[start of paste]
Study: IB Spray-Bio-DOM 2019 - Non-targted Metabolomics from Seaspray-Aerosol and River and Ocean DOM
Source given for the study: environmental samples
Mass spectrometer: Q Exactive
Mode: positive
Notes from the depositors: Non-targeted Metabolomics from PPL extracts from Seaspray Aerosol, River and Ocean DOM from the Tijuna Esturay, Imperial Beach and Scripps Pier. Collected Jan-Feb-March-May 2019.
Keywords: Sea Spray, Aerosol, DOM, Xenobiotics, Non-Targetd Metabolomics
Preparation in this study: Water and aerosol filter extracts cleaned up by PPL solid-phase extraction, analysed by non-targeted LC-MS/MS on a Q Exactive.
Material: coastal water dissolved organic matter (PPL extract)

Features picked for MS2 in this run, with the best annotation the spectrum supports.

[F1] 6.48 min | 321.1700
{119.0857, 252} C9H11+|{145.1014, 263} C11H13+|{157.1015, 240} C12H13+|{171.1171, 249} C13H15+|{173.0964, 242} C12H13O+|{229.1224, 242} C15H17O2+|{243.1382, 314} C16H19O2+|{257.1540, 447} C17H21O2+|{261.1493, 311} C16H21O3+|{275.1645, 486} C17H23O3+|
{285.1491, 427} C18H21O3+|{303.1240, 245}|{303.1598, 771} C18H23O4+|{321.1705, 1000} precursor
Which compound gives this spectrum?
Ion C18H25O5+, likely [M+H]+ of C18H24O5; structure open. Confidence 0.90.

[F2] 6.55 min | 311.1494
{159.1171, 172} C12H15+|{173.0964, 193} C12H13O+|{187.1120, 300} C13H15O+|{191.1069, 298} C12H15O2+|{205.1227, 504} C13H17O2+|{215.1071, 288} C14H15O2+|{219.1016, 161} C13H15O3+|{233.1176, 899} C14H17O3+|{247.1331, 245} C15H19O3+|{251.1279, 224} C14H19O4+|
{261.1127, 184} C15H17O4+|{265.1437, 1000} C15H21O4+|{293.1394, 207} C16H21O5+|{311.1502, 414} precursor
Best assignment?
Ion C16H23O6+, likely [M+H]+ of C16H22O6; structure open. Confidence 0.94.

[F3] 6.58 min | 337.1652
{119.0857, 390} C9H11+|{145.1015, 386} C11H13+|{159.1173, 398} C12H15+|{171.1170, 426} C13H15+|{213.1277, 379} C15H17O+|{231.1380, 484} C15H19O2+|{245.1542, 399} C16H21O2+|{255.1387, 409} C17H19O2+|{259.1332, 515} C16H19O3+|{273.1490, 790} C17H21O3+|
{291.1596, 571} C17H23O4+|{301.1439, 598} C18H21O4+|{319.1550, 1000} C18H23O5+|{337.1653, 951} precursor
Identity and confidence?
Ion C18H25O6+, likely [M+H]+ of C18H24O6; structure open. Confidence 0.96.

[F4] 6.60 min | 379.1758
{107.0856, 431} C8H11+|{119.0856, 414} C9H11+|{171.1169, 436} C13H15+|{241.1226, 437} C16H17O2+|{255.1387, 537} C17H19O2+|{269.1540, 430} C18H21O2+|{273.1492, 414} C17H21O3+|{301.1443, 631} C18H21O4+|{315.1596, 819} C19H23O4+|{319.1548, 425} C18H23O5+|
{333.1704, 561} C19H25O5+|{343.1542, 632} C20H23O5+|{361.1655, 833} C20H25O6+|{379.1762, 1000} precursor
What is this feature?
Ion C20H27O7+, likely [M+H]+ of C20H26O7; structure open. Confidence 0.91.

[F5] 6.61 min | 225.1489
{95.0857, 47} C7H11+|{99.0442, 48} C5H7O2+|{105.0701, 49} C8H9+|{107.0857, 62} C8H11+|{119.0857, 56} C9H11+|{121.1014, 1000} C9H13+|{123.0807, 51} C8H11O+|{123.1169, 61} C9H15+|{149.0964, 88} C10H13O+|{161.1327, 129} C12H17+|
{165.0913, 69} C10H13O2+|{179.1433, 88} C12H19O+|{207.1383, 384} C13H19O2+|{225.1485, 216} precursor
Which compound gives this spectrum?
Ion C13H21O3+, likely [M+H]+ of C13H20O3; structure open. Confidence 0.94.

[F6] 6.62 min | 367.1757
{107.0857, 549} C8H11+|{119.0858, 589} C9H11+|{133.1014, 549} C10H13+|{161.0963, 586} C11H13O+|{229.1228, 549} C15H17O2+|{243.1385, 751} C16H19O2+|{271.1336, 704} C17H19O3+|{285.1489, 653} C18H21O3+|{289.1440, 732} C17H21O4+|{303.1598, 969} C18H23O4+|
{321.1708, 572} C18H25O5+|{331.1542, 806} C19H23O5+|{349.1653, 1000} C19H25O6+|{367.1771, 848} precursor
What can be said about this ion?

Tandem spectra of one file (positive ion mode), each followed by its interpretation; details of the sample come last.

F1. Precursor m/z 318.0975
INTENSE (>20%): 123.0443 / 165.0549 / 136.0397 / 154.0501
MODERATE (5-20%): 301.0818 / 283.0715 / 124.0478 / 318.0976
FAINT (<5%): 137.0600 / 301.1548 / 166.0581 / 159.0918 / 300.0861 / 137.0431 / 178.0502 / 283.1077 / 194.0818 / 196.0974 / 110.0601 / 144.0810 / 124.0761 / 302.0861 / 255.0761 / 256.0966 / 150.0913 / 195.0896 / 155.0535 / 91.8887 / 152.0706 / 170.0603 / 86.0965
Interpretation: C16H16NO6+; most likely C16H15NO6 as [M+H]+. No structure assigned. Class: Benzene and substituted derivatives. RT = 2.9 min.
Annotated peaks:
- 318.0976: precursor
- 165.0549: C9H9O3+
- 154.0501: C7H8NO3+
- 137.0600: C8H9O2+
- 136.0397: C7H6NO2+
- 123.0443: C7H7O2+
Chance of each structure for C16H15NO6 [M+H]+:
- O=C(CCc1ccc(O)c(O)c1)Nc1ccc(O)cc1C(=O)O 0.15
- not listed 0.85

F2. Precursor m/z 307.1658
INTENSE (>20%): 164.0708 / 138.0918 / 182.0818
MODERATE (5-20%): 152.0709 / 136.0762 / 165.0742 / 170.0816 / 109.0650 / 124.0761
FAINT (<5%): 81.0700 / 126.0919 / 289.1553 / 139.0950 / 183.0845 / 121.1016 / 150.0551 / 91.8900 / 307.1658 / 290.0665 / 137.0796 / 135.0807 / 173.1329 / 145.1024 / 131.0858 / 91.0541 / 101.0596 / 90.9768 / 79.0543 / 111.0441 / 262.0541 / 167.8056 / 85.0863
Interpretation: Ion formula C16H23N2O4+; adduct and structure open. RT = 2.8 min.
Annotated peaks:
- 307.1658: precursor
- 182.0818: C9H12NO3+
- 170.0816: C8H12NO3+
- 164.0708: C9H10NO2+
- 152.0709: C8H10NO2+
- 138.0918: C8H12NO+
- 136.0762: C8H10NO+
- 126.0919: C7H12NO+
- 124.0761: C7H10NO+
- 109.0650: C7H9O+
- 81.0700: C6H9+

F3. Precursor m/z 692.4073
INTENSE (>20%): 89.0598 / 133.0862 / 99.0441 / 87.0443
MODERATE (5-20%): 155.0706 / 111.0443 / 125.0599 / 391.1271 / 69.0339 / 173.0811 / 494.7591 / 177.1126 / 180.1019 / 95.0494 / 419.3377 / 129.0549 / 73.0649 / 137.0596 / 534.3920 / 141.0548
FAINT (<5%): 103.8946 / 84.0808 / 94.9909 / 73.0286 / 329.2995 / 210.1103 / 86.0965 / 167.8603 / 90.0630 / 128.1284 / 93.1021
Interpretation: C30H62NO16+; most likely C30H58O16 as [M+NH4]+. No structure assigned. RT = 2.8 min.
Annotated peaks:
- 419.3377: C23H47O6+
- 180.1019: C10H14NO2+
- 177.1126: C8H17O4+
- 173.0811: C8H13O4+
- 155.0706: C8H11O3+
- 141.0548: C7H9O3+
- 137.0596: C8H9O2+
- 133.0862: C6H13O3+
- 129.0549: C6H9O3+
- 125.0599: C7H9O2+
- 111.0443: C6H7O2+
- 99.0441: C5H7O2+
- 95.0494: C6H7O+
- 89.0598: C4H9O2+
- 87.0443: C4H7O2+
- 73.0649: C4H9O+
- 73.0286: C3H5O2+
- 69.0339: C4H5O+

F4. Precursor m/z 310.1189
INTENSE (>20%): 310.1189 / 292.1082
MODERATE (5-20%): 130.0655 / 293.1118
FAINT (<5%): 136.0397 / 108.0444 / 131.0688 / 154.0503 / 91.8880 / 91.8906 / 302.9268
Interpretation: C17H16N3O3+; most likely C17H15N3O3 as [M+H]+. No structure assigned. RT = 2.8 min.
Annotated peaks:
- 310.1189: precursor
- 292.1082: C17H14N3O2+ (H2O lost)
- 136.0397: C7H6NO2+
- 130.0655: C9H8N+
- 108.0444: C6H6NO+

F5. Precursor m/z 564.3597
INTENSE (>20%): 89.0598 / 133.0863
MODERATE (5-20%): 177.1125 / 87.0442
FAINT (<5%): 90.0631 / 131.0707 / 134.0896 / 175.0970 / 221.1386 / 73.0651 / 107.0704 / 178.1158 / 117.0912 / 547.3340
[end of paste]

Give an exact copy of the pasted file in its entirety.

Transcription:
Study: IB Spray-Bio-DOM 2019 - Non-targted Metabolomics from Seaspray-Aerosol and River and Ocean DOM
Source given for the study: environmental samples
Mass spectrometer: Q Exactive
Mode: positive
Notes from the depositors: Non-targeted Metabolomics from PPL extracts from Seaspray Aerosol, River and Ocean DOM from the Tijuna Esturay, Imperial Beach and Scripps Pier. Collected Jan-Feb-March-May 2019.
Keywords: Sea Spray, Aerosol, DOM, Xenobiotics, Non-Targetd Metabolomics
Preparation in this study: Water and aerosol filter extracts cleaned up by PPL solid-phase extraction, analysed by non-targeted LC-MS/MS on a Q Exactive.
Material: coastal water dissolved organic matter (PPL extract)

Features picked for MS2 in this run, with the best annotation the spectrum supports.

[F1] 6.48 min | 321.1700
{119.0857, 252} C9H11+|{145.1014, 263} C11H13+|{157.1015, 240} C12H13+|{171.1171, 249} C13H15+|{173.0964, 242} C12H13O+|{229.1224, 242} C15H17O2+|{243.1382, 314} C16H19O2+|{257.1540, 447} C17H21O2+|{261.1493, 311} C16H21O3+|{275.1645, 486} C17H23O3+|
{285.1491, 427} C18H21O3+|{303.1240, 245}|{303.1598, 771} C18H23O4+|{321.1705, 1000} precursor
Which compound gives this spectrum?
Ion C18H25O5+, likely [M+H]+ of C18H24O5; structure open. Confidence 0.90.

[F2] 6.55 min | 311.1494
{159.1171, 172} C12H15+|{173.0964, 193} C12H13O+|{187.1120, 300} C13H15O+|{191.1069, 298} C12H15O2+|{205.1227, 504} C13H17O2+|{215.1071, 288} C14H15O2+|{219.1016, 161} C13H15O3+|{233.1176, 899} C14H17O3+|{247.1331, 245} C15H19O3+|{251.1279, 224} C14H19O4+|
{261.1127, 184} C15H17O4+|{265.1437, 1000} C15H21O4+|{293.1394, 207} C16H21O5+|{311.1502, 414} precursor
Best assignment?
Ion C16H23O6+, likely [M+H]+ of C16H22O6; structure open. Confidence 0.94.

[F3] 6.58 min | 337.1652
{119.0857, 390} C9H11+|{145.1015, 386} C11H13+|{159.1173, 398} C12H15+|{171.1170, 426} C13H15+|{213.1277, 379} C15H17O+|{231.1380, 484} C15H19O2+|{245.1542, 399} C16H21O2+|{255.1387, 409} C17H19O2+|{259.1332, 515} C16H19O3+|{273.1490, 790} C17H21O3+|
{291.1596, 571} C17H23O4+|{301.1439, 598} C18H21O4+|{319.1550, 1000} C18H23O5+|{337.1653, 951} precursor
Identity and confidence?
Ion C18H25O6+, likely [M+H]+ of C18H24O6; structure open. Confidence 0.96.

[F4] 6.60 min | 379.1758
{107.0856, 431} C8H11+|{119.0856, 414} C9H11+|{171.1169, 436} C13H15+|{241.1226, 437} C16H17O2+|{255.1387, 537} C17H19O2+|{269.1540, 430} C18H21O2+|{273.1492, 414} C17H21O3+|{301.1443, 631} C18H21O4+|{315.1596, 819} C19H23O4+|{319.1548, 425} C18H23O5+|
{333.1704, 561} C19H25O5+|{343.1542, 632} C20H23O5+|{361.1655, 833} C20H25O6+|{379.1762, 1000} precursor
What is this feature?
Ion C20H27O7+, likely [M+H]+ of C20H26O7; structure open. Confidence 0.91.

[F5] 6.61 min | 225.1489
{95.0857, 47} C7H11+|{99.0442, 48} C5H7O2+|{105.0701, 49} C8H9+|{107.0857, 62} C8H11+|{119.0857, 56} C9H11+|{121.1014, 1000} C9H13+|{123.0807, 51} C8H11O+|{123.1169, 61} C9H15+|{149.0964, 88} C10H13O+|{161.1327, 129} C12H17+|
{165.0913, 69} C10H13O2+|{179.1433, 88} C12H19O+|{207.1383, 384} C13H19O2+|{225.1485, 216} precursor
Which compound gives this spectrum?
Ion C13H21O3+, likely [M+H]+ of C13H20O3; structure open. Confidence 0.94.

[F6] 6.62 min | 367.1757
{107.0857, 549} C8H11+|{119.0858, 589} C9H11+|{133.1014, 549} C10H13+|{161.0963, 586} C11H13O+|{229.1228, 549} C15H17O2+|{243.1385, 751} C16H19O2+|{271.1336, 704} C17H19O3+|{285.1489, 653} C18H21O3+|{289.1440, 732} C17H21O4+|{303.1598, 969} C18H23O4+|
{321.1708, 572} C18H25O5+|{331.1542, 806} C19H23O5+|{349.1653, 1000} C19H25O6+|{367.1771, 848} precursor
What can be said about this ion?

Tandem spectra of one file (positive ion mode), each followed by its interpretation; details of the sample come last.

F1. Precursor m/z 318.0975
INTENSE (>20%): 123.0443 / 165.0549 / 136.0397 / 154.0501
MODERATE (5-20%): 301.0818 / 283.0715 / 124.0478 / 318.0976
FAINT (<5%): 137.0600 / 301.1548 / 166.0581 / 159.0918 / 300.0861 / 137.0431 / 178.0502 / 283.1077 / 194.0818 / 196.0974 / 110.0601 / 144.0810 / 124.0761 / 302.0861 / 255.0761 / 256.0966 / 150.0913 / 195.0896 / 155.0535 / 91.8887 / 152.0706 / 170.0603 / 86.0965
Interpretation: C16H16NO6+; most likely C16H15NO6 as [M+H]+. No structure assigned. Class: Benzene and substituted derivatives. RT = 2.9 min.
Annotated peaks:
- 318.0976: precursor
- 165.0549: C9H9O3+
- 154.0501: C7H8NO3+
- 137.0600: C8H9O2+
- 136.0397: C7H6NO2+
- 123.0443: C7H7O2+
Chance of each structure for C16H15NO6 [M+H]+:
- O=C(CCc1ccc(O)c(O)c1)Nc1ccc(O)cc1C(=O)O 0.15
- not listed 0.85

F2. Precursor m/z 307.1658
INTENSE (>20%): 164.0708 / 138.0918 / 182.0818
MODERATE (5-20%): 152.0709 / 136.0762 / 165.0742 / 170.0816 / 109.0650 / 124.0761
FAINT (<5%): 81.0700 / 126.0919 / 289.1553 / 139.0950 / 183.0845 / 121.1016 / 150.0551 / 91.8900 / 307.1658 / 290.0665 / 137.0796 / 135.0807 / 173.1329 / 145.1024 / 131.0858 / 91.0541 / 101.0596 / 90.9768 / 79.0543 / 111.0441 / 262.0541 / 167.8056 / 85.0863
Interpretation: Ion formula C16H23N2O4+; adduct and structure open. RT = 2.8 min.
Annotated peaks:
- 307.1658: precursor
- 182.0818: C9H12NO3+
- 170.0816: C8H12NO3+
- 164.0708: C9H10NO2+
- 152.0709: C8H10NO2+
- 138.0918: C8H12NO+
- 136.0762: C8H10NO+
- 126.0919: C7H12NO+
- 124.0761: C7H10NO+
- 109.0650: C7H9O+
- 81.0700: C6H9+

F3. Precursor m/z 692.4073
INTENSE (>20%): 89.0598 / 133.0862 / 99.0441 / 87.0443
MODERATE (5-20%): 155.0706 / 111.0443 / 125.0599 / 391.1271 / 69.0339 / 173.0811 / 494.7591 / 177.1126 / 180.1019 / 95.0494 / 419.3377 / 129.0549 / 73.0649 / 137.0596 / 534.3920 / 141.0548
FAINT (<5%): 103.8946 / 84.0808 / 94.9909 / 73.0286 / 329.2995 / 210.1103 / 86.0965 / 167.8603 / 90.0630 / 128.1284 / 93.1021
Interpretation: C30H62NO16+; most likely C30H58O16 as [M+NH4]+. No structure assigned. RT = 2.8 min.
Annotated peaks:
- 419.3377: C23H47O6+
- 180.1019: C10H14NO2+
- 177.1126: C8H17O4+
- 173.0811: C8H13O4+
- 155.0706: C8H11O3+
- 141.0548: C7H9O3+
- 137.0596: C8H9O2+
- 133.0862: C6H13O3+
- 129.0549: C6H9O3+
- 125.0599: C7H9O2+
- 111.0443: C6H7O2+
- 99.0441: C5H7O2+
- 95.0494: C6H7O+
- 89.0598: C4H9O2+
- 87.0443: C4H7O2+
- 73.0649: C4H9O+
- 73.0286: C3H5O2+
- 69.0339: C4H5O+

F4. Precursor m/z 310.1189
INTENSE (>20%): 310.1189 / 292.1082
MODERATE (5-20%): 130.0655 / 293.1118
FAINT (<5%): 136.0397 / 108.0444 / 131.0688 / 154.0503 / 91.8880 / 91.8906 / 302.9268
Interpretation: C17H16N3O3+; most likely C17H15N3O3 as [M+H]+. No structure assigned. RT = 2.8 min.
Annotated peaks:
- 310.1189: precursor
- 292.1082: C17H14N3O2+ (H2O lost)
- 136.0397: C7H6NO2+
- 130.0655: C9H8N+
- 108.0444: C6H6NO+

F5. Precursor m/z 564.3597
INTENSE (>20%): 89.0598 / 133.0863
MODERATE (5-20%): 177.1125 / 87.0442
FAINT (<5%): 90.0631 / 131.0707 / 134.0896 / 175.0970 / 221.1386 / 73.0651 / 107.0704 / 178.1158 / 117.0912 / 547.3340